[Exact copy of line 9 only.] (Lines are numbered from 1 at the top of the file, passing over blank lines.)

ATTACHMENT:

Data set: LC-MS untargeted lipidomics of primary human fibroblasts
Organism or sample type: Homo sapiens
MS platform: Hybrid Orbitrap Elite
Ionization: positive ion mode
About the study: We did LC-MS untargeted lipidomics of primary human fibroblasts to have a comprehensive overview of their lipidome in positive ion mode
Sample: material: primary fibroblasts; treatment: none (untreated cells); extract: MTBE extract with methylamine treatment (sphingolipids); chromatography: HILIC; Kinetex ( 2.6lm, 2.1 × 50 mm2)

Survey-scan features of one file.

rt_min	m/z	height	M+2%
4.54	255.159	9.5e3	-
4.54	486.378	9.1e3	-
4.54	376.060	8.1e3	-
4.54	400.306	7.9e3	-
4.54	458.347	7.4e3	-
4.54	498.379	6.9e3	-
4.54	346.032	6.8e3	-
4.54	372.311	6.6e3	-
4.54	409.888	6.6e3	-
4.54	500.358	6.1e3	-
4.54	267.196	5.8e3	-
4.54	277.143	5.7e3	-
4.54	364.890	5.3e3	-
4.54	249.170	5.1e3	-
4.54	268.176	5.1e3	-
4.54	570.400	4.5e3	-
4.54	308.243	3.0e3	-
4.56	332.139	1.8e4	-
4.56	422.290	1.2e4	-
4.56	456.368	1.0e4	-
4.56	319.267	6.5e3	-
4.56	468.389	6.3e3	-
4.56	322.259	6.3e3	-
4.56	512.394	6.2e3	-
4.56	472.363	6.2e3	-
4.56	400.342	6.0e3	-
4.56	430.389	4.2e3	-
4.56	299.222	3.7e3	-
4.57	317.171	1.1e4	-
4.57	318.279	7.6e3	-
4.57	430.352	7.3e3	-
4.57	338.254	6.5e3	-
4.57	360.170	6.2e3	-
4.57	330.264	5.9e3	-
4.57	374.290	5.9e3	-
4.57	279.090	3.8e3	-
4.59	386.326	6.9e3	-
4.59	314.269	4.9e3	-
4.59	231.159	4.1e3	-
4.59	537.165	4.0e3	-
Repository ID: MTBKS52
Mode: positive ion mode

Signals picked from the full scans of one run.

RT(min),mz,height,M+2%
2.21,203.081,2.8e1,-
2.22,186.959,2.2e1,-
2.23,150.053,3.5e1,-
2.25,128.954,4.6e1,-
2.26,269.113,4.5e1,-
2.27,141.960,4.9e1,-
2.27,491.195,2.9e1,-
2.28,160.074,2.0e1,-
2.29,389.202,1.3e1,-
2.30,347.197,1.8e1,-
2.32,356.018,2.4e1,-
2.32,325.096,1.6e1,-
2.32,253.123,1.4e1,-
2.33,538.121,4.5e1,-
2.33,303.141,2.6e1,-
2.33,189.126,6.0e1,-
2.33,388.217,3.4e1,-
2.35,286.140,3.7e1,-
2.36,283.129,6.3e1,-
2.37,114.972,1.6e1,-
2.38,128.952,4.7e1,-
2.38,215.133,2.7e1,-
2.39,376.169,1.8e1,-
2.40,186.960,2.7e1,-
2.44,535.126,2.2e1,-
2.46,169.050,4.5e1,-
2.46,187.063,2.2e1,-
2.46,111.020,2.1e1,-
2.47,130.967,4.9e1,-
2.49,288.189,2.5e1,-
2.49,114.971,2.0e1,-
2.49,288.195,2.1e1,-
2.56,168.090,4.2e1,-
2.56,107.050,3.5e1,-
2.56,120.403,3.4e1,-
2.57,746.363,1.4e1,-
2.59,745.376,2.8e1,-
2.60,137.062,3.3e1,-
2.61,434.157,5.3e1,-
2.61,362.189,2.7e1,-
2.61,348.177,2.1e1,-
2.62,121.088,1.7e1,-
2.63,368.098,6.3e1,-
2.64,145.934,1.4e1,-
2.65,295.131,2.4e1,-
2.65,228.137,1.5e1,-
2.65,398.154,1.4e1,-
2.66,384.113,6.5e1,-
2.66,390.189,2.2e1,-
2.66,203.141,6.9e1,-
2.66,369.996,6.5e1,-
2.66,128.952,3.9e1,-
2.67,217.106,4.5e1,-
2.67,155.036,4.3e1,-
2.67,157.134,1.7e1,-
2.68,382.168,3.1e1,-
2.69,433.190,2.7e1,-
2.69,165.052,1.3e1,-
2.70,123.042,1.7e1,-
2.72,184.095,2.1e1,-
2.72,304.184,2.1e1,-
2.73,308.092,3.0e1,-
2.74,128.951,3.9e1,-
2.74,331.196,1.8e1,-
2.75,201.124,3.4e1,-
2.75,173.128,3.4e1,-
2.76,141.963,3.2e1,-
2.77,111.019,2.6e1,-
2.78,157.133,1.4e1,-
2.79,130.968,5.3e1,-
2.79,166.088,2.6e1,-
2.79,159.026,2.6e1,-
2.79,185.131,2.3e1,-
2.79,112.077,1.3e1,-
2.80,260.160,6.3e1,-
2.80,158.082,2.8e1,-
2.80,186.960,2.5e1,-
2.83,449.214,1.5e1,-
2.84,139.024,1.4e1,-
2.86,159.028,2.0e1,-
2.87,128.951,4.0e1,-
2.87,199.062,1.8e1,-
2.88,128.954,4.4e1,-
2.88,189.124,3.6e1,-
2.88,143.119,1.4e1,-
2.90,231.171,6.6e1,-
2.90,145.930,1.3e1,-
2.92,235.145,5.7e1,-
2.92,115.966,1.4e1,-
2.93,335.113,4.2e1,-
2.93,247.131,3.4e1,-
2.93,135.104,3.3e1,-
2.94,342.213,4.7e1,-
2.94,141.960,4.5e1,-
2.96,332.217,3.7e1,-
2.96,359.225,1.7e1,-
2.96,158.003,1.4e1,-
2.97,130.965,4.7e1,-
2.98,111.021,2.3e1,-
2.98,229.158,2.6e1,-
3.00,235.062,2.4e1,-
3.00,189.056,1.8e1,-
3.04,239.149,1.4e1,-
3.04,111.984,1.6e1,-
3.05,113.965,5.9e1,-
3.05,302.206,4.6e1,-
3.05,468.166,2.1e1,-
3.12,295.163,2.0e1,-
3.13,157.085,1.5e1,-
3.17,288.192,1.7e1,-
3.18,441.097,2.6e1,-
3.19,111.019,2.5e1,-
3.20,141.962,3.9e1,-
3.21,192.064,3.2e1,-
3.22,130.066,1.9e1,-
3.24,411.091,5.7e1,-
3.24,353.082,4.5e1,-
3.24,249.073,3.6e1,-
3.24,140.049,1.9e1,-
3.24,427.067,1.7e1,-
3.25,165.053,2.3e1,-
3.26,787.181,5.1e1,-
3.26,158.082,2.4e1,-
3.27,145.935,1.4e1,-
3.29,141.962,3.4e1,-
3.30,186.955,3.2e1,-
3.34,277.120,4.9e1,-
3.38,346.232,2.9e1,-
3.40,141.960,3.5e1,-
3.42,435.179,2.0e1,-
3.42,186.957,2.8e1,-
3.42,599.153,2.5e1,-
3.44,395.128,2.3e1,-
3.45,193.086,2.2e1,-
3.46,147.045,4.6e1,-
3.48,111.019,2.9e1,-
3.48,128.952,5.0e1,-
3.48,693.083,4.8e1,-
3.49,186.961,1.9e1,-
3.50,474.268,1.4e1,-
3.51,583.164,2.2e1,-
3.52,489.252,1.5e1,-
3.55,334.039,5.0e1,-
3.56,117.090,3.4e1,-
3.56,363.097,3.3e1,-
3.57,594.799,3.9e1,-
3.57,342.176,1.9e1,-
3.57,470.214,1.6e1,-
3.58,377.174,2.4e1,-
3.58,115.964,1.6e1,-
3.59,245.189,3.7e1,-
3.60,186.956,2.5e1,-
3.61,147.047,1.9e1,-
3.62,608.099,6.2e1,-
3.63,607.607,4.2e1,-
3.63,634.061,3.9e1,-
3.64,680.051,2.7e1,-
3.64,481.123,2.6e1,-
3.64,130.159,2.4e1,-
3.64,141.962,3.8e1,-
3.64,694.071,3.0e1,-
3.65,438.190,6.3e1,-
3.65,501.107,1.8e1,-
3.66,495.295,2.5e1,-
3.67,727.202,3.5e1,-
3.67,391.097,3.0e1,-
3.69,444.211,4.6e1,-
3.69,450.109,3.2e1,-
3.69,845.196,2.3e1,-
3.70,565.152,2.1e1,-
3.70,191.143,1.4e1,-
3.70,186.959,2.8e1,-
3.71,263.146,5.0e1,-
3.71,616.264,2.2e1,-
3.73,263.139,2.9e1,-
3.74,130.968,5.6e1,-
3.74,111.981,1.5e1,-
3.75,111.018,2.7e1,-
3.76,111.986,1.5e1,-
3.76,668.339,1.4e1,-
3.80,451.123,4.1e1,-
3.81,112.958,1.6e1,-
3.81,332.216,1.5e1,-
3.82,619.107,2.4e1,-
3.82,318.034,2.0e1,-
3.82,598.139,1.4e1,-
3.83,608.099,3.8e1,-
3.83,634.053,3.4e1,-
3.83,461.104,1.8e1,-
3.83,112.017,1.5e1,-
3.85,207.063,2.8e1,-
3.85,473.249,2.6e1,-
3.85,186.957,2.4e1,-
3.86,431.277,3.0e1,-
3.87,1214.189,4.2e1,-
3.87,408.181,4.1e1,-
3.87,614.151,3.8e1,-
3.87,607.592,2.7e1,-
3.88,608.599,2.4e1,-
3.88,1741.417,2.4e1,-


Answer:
4.54	255.159	9.5e3	-